From the Library … Luciafest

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by Otenth Paderborn on Wednesday, 12 December, 2007

Radio Riel’s December 13 program marks the celebration of St Lucy’s Day, a Swedish custom dating to the late 18th century that has spread throughout Scandinavia. The holiday traditionally includes the eldest daughter in a family, robed in white, bringing coffee and saffron buns called lussekatt to her parents while wearing a crown of (lit!) candles. (At left: Lucia, 1908, by Carl Larsson.) Modern public processions of young women and girls are led by an elected Lucia and include boys. The Neapolitan song “Santa Lucia” is sung, with different, national variations of the words. Among today’s traditional music you will hear humorous and unorthodox versions of seasonal nordic music by an American radio personality.

Most of this program’s selections, however, will be instrumental tunes from Sweden and Norway with a sometimes hypnotic quality, attributable to two factors: the instruments used and the original purpose of the music.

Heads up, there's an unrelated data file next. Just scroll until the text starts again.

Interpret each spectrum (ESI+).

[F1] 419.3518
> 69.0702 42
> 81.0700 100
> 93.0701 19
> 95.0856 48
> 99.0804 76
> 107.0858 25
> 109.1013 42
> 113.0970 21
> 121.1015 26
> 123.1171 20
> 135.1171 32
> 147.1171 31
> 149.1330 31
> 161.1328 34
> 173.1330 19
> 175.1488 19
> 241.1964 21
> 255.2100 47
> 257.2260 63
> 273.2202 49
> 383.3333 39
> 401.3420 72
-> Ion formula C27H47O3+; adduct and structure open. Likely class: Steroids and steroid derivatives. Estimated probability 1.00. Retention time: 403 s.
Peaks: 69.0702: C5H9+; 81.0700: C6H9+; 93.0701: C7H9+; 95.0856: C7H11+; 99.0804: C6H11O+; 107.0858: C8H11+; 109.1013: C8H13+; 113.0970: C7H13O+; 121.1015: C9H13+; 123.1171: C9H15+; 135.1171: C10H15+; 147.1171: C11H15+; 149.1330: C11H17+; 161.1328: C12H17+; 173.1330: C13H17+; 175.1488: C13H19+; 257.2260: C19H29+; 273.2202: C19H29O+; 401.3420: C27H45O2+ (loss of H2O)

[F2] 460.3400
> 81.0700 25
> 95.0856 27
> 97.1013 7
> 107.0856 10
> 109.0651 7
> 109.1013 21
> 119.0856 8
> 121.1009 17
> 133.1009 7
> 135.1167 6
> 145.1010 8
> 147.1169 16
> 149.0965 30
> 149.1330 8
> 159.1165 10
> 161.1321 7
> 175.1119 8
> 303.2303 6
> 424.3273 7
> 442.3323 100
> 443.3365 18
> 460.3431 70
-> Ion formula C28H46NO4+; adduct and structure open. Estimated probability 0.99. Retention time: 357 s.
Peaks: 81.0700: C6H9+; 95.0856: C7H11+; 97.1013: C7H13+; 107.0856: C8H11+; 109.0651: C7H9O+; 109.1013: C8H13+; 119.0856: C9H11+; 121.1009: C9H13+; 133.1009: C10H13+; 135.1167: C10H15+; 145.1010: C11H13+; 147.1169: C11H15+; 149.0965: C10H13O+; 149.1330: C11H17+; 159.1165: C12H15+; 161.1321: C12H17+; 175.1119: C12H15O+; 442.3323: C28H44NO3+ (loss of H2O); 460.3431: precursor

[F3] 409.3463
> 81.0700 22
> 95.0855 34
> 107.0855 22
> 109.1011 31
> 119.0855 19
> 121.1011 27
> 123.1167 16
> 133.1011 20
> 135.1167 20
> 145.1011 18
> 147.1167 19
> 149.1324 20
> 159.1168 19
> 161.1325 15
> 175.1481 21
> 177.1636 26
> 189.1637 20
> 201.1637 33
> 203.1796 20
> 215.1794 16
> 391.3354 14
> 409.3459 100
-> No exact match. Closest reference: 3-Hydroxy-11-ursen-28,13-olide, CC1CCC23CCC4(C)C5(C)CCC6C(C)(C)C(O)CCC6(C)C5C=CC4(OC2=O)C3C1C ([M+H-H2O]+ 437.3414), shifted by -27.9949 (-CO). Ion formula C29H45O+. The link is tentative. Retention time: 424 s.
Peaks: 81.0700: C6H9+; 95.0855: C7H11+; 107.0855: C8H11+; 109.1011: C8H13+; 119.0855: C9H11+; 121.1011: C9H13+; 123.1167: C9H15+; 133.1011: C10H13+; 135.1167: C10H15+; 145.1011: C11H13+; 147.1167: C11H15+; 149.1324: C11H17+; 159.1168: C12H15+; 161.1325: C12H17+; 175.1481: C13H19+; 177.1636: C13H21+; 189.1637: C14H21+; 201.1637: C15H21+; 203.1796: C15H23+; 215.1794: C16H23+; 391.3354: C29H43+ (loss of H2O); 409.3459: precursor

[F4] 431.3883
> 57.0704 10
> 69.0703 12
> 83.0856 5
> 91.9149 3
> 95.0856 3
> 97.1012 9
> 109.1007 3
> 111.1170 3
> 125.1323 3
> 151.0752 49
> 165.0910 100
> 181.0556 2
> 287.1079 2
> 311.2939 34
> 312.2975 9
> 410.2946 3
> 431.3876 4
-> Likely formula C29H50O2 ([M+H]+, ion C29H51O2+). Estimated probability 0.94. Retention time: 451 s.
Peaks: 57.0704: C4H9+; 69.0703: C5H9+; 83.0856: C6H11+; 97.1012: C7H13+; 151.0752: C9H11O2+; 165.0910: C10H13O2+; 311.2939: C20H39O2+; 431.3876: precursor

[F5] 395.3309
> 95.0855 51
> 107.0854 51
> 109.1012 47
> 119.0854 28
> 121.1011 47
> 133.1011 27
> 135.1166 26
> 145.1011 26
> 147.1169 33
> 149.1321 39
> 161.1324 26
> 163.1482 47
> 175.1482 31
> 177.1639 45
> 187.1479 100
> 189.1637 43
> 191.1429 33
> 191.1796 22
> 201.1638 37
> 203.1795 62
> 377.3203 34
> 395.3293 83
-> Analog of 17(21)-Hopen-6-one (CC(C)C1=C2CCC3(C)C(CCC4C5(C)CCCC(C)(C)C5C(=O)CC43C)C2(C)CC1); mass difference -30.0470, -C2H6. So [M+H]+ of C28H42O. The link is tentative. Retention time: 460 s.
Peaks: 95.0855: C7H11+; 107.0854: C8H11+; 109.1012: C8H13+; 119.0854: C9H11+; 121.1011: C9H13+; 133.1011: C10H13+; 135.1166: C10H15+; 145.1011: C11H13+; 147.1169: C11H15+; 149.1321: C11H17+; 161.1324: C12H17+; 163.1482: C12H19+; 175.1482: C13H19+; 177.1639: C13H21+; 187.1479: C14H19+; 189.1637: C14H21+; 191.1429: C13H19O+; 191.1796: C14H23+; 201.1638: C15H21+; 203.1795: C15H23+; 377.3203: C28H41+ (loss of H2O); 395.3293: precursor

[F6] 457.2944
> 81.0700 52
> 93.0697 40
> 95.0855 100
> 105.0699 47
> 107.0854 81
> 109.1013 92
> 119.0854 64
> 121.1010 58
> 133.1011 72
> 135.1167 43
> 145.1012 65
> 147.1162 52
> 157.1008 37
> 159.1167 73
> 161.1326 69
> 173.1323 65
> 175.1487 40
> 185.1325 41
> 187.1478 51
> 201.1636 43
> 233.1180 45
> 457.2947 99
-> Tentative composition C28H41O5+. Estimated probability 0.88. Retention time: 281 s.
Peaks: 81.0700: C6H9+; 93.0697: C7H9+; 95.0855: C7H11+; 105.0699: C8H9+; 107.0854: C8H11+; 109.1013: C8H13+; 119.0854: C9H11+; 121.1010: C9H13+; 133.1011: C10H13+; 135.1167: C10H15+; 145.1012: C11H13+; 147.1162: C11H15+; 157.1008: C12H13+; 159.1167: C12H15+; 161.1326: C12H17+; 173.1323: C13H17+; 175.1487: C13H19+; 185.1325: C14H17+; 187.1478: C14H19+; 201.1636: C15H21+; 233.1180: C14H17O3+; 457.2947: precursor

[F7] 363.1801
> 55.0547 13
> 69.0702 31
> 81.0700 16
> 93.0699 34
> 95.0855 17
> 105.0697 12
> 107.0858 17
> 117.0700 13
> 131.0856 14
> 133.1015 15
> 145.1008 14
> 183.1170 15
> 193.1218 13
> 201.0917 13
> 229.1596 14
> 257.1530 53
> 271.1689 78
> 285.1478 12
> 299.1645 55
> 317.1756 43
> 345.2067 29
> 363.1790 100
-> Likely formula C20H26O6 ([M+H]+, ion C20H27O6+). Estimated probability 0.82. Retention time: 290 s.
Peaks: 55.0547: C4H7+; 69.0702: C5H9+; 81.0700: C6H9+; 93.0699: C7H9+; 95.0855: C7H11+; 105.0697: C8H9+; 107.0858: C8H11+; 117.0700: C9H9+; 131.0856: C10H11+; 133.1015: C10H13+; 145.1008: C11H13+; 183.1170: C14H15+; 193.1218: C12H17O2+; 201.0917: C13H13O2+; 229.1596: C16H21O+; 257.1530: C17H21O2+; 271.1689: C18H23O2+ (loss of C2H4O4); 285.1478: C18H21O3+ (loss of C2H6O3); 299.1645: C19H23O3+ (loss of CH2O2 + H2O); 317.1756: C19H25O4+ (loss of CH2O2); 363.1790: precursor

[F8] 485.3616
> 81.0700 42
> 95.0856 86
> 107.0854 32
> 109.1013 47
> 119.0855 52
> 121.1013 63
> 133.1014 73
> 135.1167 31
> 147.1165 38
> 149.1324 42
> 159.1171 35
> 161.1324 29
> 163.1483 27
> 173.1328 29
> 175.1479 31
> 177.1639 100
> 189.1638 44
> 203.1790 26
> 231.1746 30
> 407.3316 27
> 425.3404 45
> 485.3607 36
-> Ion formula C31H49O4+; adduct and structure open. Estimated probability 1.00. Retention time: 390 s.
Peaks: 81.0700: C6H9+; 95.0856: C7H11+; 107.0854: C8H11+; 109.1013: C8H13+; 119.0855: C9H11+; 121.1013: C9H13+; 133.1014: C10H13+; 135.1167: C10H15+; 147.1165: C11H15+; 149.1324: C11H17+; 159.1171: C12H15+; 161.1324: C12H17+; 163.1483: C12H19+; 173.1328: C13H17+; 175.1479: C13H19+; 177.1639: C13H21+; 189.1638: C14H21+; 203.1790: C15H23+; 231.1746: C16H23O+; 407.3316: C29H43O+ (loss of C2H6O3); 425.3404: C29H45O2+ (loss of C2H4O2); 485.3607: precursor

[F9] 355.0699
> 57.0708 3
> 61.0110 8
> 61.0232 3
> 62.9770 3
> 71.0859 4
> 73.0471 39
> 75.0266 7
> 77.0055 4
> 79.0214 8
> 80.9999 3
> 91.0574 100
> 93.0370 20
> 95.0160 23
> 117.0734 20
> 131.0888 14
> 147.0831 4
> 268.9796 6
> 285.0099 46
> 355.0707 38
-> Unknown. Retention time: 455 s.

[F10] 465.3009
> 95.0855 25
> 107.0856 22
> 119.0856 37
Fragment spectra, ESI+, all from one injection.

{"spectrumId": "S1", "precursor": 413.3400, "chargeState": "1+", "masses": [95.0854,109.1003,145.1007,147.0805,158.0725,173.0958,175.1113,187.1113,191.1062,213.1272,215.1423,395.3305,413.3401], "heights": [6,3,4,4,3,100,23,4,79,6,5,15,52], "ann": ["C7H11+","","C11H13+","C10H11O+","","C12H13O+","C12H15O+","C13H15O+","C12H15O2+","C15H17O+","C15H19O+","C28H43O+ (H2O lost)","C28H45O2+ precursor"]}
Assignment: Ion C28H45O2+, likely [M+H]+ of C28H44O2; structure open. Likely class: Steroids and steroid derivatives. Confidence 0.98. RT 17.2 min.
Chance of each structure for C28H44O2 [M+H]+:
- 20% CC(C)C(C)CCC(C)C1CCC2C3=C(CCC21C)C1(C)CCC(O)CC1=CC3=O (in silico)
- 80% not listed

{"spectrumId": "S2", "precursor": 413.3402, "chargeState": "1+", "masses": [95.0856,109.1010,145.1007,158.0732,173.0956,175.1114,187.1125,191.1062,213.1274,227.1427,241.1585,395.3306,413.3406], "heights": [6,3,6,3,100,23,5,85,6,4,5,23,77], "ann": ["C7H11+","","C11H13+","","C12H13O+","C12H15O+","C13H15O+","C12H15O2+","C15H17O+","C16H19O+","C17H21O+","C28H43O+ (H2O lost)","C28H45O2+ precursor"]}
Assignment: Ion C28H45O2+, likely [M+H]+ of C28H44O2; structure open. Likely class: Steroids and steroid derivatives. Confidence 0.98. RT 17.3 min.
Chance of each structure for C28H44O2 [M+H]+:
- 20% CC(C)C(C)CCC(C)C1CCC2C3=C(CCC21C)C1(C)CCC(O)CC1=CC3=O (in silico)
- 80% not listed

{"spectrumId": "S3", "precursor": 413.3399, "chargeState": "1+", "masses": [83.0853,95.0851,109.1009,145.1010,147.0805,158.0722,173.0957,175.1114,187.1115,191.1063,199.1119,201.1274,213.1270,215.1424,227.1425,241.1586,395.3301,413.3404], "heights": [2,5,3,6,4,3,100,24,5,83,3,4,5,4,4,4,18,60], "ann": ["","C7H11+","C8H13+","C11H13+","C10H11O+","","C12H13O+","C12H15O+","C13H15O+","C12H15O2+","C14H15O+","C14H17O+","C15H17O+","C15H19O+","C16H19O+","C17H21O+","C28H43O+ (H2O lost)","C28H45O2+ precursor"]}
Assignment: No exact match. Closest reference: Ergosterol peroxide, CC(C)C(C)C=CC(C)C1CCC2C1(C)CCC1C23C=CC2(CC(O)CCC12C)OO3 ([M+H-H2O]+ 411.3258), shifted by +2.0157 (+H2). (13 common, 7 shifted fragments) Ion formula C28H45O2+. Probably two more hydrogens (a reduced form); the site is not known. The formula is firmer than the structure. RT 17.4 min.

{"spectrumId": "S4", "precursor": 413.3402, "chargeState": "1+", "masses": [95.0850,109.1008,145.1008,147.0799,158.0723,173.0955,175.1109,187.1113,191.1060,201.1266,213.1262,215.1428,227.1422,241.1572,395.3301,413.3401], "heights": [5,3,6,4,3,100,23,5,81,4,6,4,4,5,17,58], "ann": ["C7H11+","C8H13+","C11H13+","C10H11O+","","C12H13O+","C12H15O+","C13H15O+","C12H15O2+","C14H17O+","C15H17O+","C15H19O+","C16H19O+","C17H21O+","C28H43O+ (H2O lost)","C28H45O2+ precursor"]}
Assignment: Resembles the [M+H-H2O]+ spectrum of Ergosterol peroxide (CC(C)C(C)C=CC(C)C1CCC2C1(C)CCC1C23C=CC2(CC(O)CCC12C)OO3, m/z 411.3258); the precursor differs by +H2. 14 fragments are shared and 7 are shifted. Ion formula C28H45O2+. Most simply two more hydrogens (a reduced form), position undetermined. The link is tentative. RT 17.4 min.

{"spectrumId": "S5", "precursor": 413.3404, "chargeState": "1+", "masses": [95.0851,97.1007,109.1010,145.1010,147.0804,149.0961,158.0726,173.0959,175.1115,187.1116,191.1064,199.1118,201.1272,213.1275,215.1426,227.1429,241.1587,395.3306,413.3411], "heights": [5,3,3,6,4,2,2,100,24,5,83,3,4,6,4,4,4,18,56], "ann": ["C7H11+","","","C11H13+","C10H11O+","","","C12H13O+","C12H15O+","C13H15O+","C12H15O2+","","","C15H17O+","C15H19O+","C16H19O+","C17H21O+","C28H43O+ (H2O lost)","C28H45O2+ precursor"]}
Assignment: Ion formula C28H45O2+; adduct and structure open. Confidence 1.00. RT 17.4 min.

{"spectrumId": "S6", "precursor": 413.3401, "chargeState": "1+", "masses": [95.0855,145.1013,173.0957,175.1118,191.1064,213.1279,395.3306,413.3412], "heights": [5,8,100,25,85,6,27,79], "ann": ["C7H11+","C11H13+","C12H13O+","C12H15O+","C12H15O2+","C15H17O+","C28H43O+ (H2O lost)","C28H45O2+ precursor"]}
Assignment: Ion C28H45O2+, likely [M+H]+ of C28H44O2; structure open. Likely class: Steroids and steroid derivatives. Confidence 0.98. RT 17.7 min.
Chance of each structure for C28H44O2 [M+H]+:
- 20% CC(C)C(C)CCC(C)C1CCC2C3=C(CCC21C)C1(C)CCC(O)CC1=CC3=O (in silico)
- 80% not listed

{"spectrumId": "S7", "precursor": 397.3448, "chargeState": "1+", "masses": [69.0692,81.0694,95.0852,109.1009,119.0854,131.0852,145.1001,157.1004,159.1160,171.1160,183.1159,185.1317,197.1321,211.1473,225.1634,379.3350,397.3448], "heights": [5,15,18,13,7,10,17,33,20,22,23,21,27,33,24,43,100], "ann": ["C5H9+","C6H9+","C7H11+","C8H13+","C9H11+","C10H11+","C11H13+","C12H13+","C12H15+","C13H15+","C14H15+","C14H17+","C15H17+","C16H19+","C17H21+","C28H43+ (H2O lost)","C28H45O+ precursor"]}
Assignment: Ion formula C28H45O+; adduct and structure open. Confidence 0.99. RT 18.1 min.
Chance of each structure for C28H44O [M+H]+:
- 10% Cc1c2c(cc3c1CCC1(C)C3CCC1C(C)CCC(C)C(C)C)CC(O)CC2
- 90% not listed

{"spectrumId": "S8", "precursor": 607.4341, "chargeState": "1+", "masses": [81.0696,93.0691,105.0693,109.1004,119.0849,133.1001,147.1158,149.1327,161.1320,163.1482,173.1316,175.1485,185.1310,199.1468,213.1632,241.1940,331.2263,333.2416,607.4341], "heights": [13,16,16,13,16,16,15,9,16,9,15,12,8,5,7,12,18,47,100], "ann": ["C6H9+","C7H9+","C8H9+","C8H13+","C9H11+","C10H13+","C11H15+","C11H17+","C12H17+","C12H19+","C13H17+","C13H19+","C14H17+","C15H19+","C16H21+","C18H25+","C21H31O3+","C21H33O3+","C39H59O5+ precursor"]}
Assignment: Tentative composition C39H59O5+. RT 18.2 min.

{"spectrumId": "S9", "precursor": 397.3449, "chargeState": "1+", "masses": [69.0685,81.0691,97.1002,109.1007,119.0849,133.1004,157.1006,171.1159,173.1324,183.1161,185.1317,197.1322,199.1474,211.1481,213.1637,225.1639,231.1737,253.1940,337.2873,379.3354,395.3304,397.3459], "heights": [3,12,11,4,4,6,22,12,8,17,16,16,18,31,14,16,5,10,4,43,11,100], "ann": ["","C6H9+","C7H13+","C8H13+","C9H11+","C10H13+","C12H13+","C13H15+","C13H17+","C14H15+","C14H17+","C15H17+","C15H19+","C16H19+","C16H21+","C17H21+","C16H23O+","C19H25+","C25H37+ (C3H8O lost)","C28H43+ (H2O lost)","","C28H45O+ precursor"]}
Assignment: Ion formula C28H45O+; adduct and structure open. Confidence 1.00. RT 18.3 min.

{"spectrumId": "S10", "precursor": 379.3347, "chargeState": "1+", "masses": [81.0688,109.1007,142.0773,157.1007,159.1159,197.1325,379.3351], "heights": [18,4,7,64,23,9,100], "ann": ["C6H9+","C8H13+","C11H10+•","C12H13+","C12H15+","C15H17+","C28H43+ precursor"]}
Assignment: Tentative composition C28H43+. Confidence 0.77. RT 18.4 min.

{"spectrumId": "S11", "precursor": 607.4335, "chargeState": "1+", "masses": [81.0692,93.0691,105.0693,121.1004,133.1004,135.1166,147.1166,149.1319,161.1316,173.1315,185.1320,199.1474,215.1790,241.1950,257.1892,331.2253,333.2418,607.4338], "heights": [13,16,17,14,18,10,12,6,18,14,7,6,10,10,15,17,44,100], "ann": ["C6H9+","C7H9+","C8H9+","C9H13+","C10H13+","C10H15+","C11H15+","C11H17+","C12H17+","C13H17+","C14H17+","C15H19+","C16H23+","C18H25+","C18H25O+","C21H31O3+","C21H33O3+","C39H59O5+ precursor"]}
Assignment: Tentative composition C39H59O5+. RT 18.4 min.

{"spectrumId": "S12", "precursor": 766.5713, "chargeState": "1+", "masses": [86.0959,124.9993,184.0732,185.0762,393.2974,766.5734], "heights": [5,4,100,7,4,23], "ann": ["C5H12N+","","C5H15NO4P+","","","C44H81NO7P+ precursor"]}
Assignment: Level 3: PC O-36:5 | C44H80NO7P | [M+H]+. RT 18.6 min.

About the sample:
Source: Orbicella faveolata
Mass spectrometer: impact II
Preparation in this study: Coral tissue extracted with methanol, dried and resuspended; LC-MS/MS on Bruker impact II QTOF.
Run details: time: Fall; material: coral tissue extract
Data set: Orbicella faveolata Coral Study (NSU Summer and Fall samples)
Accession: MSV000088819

nyckelharpa photo by Olov JohanssonThe fiddle is the most common instrument used, but there are two regional variations you will hear: the nyckelharpa, a keyed fiddle from Sweden (left, photo by Olov Johansson); and the hardingfele, or Hardanger fiddle from Norway. Both the nyckelharpa and hardingfele have sympathetic strings, adding almost a drone to the music. The accordion, säckpipa or Swedish bagpipes, hurdy-gurdy, and jaw harp make occasional appearances.

These instruments (and the composers of traditional tunes) have been placed at the service of dancers: vals, polska, hambo, schottis, polskamazurka, and marches. Whether 2/4, 3/4, or 4/4, the dominant style of scandinavian couple dances is smooth rotation. Dips, turns, and even walking are done with a lilting, controlled pulse. Sometimes known as “turning dances,” these dances often alternate a traveling portion done in an open or varsouvienne position and a turning portion done in a ballroom or barrel hold.

Radio Riel produces this program in conjunction with the Caledon Library in Second Life. Today’s music originates from the music library of Otenth Paderborn.

For more information on the Caledon Library, current exhibits and the work of Second Life reference libraries in general, please visit the Caledon Library Web site, or one of their locations in-world.

You can listen to the program beginning the evening of 12 December at, or simply visit any Caledon Library branch in-world and press Play on your embedded music player.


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